ENDOCYTIC PATHWAYS AND INTRACELLULAR PROCESSING IN THE MECHANISMS OF ACTION OF INSULIN AND EPIDERMAL GROWTH FACTOR.

Persistent Link:
http://hdl.handle.net/10150/185127
Title:
ENDOCYTIC PATHWAYS AND INTRACELLULAR PROCESSING IN THE MECHANISMS OF ACTION OF INSULIN AND EPIDERMAL GROWTH FACTOR.
Author:
MISKIMINS, WILSON KEITH.
Issue Date:
1982
Publisher:
The University of Arizona.
Rights:
Copyright © is held by the author. Digital access to this material is made possible by the University Libraries, University of Arizona. Further transmission, reproduction or presentation (such as public display or performance) of protected items is prohibited except with permission of the author.
Abstract:
The mechanism of action of insulin and epidermal growth factor was studied by genetic and biochemical means. Particular emphasis was placed on the ability of these factors to induce DNA synthesis and the relationship of endocytosis to that ability. Insulin was crosslinked to the active fragment A of diphtheria toxin. This conjugate specifically killed cultured mouse cells through an insulin receptor-mediated process. The conjugate was used to select genetic variants resistant to its cytotoxic effect. Six resistant variants were isolated, 2 of which retained very low insulin receptor activity. When these two variants were further analyzed both displayed altered cell shape and growth properties. The CI-3 variant also was shown to have a deficient lysosomal system and failed to efficiently degrade epidermal growth factor. This variant was, however, fully responsive to the mitogenic action of EGF. This suggested that lysosomal processing is unimportant in the production of a mitogenic stimulus by EGF. EGF was found to be endocytosed by fibroblasts through 2 separate pathways. One pathway involves an unidentified organelle and correlated with increased degradation of the ligand. The other pathway involves a Golgi-like component and is correlated with a lack of degradation and uptake into a dense, non-lysosomal organelle. Uptake of EGF into this non-lysosomal component, which we named mitosomes, correlated with the ability of EGF to induce DNA synthesis. From these results, a model was constructed for the coupling of endocytosis, uptake into mitosomes and the stimulation of DNA synthesis.
Type:
text; Dissertation-Reproduction (electronic)
Keywords:
Peptide hormones -- Receptors.; Endocytosis.; DNA -- Synthesis.; Insulin -- Receptors.
Degree Name:
Ph.D.
Degree Level:
doctoral
Degree Program:
Cellular and Developmental Biology; Graduate College
Degree Grantor:
University of Arizona

Full metadata record

DC FieldValue Language
dc.language.isoenen_US
dc.titleENDOCYTIC PATHWAYS AND INTRACELLULAR PROCESSING IN THE MECHANISMS OF ACTION OF INSULIN AND EPIDERMAL GROWTH FACTOR.en_US
dc.creatorMISKIMINS, WILSON KEITH.en_US
dc.contributor.authorMISKIMINS, WILSON KEITH.en_US
dc.date.issued1982en_US
dc.publisherThe University of Arizona.en_US
dc.rightsCopyright © is held by the author. Digital access to this material is made possible by the University Libraries, University of Arizona. Further transmission, reproduction or presentation (such as public display or performance) of protected items is prohibited except with permission of the author.en_US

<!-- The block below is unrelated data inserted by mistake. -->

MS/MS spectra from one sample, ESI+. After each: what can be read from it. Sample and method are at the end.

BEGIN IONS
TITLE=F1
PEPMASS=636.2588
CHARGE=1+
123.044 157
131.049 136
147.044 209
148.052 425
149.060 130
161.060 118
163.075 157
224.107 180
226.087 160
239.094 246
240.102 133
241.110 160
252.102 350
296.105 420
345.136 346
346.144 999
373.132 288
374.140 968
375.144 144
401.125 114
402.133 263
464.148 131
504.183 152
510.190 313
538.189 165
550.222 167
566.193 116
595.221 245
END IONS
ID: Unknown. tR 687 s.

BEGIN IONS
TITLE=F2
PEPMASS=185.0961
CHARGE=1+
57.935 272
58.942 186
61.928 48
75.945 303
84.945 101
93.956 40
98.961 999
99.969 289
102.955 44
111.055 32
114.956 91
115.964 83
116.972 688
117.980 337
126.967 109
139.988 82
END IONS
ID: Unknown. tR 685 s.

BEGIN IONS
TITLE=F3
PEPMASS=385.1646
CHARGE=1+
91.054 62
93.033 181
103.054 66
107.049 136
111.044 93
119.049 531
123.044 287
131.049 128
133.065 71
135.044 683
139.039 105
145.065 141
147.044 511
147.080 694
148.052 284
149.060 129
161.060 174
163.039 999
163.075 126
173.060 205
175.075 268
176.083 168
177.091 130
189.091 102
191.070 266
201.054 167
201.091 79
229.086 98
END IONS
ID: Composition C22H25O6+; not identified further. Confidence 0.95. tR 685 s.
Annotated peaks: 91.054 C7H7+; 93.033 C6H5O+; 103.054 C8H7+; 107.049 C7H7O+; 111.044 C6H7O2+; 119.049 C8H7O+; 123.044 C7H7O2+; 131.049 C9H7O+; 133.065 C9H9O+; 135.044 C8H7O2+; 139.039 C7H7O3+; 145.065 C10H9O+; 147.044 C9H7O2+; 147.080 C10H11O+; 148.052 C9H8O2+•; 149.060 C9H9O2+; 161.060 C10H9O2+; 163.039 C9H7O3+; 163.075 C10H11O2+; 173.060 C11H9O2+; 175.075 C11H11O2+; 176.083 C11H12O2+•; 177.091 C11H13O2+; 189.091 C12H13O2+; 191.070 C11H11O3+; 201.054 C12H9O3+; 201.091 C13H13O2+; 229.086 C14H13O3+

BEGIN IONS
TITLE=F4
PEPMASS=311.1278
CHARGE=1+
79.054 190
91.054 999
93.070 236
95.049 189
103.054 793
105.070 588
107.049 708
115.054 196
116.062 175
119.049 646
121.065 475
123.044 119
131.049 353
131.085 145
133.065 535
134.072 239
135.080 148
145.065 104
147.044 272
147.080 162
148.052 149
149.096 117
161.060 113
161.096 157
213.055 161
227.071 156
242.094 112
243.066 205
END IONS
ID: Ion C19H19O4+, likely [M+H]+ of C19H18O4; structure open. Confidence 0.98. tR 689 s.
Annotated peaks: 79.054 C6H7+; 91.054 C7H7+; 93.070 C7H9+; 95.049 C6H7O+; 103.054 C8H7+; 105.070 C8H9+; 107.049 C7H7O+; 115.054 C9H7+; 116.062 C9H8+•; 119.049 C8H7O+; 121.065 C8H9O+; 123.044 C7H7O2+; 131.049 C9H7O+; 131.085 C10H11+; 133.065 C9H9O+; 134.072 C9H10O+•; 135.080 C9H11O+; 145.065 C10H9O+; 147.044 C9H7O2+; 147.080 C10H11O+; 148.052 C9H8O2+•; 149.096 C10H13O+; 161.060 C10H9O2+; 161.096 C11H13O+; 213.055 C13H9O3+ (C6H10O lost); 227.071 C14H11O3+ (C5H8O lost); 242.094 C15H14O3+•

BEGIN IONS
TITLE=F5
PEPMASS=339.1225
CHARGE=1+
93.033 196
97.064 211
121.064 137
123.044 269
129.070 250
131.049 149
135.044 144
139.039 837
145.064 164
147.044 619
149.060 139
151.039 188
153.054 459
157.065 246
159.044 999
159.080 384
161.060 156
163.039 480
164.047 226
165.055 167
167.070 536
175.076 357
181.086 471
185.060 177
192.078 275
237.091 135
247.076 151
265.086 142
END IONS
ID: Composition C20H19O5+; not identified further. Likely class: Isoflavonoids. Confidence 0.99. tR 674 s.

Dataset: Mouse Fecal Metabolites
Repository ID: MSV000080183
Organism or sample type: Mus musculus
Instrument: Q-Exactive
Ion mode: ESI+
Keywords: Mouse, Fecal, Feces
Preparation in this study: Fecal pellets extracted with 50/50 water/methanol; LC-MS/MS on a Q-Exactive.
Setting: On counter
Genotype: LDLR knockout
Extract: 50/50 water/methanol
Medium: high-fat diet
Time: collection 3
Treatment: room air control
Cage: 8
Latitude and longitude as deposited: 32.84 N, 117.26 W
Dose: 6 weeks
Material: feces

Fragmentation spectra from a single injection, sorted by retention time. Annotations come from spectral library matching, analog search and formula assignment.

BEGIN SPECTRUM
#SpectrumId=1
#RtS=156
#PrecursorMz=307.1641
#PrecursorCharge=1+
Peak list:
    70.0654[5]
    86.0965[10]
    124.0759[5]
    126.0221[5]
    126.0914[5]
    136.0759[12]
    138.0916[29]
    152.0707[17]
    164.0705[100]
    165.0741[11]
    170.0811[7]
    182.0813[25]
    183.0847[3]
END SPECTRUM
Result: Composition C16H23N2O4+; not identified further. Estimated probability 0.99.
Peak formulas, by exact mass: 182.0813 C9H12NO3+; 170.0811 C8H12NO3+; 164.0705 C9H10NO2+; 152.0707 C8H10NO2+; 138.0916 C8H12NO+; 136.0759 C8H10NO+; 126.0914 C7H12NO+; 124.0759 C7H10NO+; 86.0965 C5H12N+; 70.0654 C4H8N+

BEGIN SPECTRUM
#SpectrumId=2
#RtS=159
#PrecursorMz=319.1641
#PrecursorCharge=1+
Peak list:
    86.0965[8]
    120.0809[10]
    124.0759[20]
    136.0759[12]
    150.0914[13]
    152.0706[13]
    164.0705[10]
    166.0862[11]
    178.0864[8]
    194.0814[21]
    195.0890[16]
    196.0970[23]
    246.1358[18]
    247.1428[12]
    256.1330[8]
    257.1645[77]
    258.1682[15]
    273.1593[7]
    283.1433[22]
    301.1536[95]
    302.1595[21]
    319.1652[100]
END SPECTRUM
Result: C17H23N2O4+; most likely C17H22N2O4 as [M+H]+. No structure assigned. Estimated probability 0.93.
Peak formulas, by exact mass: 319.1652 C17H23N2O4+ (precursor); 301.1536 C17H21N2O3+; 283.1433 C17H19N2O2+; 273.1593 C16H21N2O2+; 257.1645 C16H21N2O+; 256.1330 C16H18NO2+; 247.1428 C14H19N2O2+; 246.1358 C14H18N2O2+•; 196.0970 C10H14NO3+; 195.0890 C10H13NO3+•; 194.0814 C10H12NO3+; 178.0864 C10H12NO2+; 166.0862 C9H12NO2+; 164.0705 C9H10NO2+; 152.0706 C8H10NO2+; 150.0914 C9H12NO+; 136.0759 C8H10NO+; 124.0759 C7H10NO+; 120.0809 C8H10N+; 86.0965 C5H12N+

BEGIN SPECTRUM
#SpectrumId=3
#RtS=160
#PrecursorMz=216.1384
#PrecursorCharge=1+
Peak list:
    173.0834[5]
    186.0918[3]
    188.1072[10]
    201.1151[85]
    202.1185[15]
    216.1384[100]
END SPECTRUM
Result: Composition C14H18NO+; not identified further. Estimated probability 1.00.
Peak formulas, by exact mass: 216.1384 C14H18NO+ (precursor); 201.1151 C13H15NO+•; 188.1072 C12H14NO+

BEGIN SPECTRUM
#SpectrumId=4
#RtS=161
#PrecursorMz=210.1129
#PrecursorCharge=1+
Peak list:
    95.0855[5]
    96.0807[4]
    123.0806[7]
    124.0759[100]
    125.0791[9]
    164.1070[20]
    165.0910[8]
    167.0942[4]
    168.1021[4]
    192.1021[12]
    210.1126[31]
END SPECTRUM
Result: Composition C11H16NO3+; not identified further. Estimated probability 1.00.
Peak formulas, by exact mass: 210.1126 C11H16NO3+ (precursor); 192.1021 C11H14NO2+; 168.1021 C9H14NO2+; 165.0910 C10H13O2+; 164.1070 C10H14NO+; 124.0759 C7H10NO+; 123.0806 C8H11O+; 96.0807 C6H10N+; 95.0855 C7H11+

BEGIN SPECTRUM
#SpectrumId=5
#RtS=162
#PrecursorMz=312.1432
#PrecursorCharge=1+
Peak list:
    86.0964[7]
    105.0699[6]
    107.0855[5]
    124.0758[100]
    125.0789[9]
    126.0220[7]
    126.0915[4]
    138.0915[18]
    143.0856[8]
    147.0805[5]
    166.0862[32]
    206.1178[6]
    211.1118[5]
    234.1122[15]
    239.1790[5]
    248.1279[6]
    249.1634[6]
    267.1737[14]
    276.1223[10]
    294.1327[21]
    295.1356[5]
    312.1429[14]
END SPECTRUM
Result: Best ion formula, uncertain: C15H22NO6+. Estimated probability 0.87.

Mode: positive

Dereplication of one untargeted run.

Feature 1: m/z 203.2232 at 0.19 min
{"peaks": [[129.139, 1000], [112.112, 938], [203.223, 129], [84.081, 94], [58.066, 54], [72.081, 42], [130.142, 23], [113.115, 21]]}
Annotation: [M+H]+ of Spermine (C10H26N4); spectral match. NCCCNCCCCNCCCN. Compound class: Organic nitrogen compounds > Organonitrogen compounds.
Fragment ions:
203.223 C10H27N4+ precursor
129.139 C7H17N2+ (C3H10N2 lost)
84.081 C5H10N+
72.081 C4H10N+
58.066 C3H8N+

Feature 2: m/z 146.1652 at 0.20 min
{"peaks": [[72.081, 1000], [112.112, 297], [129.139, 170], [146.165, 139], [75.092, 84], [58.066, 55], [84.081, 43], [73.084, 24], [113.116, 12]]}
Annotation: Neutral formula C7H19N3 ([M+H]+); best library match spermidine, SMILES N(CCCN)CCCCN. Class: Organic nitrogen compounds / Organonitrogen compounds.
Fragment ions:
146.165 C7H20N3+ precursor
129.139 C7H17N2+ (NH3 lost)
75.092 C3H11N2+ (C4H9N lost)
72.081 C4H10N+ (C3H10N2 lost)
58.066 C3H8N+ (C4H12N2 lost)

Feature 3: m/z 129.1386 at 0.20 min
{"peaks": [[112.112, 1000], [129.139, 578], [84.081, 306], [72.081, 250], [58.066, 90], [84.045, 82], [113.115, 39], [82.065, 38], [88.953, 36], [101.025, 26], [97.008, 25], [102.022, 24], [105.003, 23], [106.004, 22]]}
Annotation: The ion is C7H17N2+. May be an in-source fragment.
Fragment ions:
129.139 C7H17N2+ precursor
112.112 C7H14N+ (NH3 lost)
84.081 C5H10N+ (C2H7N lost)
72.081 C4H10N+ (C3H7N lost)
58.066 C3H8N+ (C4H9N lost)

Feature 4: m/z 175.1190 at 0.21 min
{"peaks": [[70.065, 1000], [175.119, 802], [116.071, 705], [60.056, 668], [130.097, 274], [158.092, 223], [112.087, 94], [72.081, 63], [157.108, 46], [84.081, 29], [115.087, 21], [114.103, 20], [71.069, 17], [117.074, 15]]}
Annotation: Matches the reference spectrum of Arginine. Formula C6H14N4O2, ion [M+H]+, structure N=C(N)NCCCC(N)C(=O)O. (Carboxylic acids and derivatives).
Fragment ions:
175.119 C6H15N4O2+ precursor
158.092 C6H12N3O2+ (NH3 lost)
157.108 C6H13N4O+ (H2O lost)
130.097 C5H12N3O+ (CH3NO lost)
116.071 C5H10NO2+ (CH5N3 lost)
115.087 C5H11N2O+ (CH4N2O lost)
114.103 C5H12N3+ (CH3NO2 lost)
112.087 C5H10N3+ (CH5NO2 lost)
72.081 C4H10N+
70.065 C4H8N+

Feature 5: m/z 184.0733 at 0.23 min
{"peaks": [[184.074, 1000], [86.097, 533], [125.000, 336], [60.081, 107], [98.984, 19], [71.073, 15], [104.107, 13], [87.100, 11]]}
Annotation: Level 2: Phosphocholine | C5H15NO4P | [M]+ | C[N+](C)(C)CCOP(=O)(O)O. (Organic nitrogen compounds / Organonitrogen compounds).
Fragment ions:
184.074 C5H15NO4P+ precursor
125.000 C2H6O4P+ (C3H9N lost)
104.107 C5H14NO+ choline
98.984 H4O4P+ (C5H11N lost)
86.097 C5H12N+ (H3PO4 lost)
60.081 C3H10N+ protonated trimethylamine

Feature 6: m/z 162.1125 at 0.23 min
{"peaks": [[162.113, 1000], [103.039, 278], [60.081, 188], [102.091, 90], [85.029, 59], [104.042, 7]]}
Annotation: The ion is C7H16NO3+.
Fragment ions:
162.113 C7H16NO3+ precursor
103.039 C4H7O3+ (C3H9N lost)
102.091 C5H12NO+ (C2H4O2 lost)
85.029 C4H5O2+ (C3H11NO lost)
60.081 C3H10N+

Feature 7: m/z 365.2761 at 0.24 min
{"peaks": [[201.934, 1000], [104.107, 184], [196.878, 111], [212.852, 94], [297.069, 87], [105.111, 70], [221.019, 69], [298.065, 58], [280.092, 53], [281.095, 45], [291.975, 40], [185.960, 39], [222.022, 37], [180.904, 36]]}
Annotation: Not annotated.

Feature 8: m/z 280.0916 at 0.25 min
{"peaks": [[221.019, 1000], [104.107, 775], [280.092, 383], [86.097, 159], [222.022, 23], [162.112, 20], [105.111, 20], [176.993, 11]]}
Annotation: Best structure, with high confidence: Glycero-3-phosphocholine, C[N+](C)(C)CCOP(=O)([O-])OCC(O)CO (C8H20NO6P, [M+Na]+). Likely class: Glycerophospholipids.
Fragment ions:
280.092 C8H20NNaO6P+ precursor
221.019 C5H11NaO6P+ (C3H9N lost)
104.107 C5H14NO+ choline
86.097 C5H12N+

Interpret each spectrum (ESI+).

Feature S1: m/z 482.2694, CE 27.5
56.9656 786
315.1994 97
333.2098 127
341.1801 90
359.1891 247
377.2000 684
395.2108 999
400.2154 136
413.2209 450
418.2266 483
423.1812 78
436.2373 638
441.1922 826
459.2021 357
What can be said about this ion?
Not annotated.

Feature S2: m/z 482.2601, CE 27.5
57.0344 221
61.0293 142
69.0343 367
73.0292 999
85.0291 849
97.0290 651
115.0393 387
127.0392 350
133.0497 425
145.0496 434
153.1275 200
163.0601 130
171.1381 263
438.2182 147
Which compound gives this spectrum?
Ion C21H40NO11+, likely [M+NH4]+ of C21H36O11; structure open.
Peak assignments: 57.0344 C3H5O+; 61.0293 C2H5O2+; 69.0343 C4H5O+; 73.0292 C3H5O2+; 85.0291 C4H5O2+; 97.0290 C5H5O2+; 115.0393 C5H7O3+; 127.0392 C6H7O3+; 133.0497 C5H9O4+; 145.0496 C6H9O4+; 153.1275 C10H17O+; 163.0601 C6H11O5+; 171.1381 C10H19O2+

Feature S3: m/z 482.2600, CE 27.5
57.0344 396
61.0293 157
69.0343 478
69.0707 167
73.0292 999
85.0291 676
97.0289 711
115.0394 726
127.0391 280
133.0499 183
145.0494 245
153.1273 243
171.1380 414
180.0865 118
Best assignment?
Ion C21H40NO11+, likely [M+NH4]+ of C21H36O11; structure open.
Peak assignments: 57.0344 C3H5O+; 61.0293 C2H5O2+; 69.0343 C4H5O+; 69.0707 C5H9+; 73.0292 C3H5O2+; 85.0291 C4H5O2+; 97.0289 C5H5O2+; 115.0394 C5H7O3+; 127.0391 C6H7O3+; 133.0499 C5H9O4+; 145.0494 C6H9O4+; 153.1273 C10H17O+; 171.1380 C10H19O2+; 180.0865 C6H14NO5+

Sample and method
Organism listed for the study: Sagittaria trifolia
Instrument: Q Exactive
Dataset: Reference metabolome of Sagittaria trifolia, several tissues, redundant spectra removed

dc.description.abstractThe mechanism of action of insulin and epidermal growth factor was studied by genetic and biochemical means. Particular emphasis was placed on the ability of these factors to induce DNA synthesis and the relationship of endocytosis to that ability. Insulin was crosslinked to the active fragment A of diphtheria toxin. This conjugate specifically killed cultured mouse cells through an insulin receptor-mediated process. The conjugate was used to select genetic variants resistant to its cytotoxic effect. Six resistant variants were isolated, 2 of which retained very low insulin receptor activity. When these two variants were further analyzed both displayed altered cell shape and growth properties. The CI-3 variant also was shown to have a deficient lysosomal system and failed to efficiently degrade epidermal growth factor. This variant was, however, fully responsive to the mitogenic action of EGF. This suggested that lysosomal processing is unimportant in the production of a mitogenic stimulus by EGF. EGF was found to be endocytosed by fibroblasts through 2 separate pathways. One pathway involves an unidentified organelle and correlated with increased degradation of the ligand. The other pathway involves a Golgi-like component and is correlated with a lack of degradation and uptake into a dense, non-lysosomal organelle. Uptake of EGF into this non-lysosomal component, which we named mitosomes, correlated with the ability of EGF to induce DNA synthesis. From these results, a model was constructed for the coupling of endocytosis, uptake into mitosomes and the stimulation of DNA synthesis.en_US
dc.typetexten_US
dc.typeDissertation-Reproduction (electronic)en_US
dc.subjectPeptide hormones -- Receptors.en_US
dc.subjectEndocytosis.en_US
dc.subjectDNA -- Synthesis.en_US
dc.subjectInsulin -- Receptors.en_US
thesis.degree.namePh.D.en_US
thesis.degree.leveldoctoralen_US
thesis.degree.disciplineCellular and Developmental Biologyen_US
thesis.degree.disciplineGraduate Collegeen_US
thesis.degree.grantorUniversity of Arizonaen_US
dc.identifier.proquest8305987en_US
dc.identifier.oclc686766441en_US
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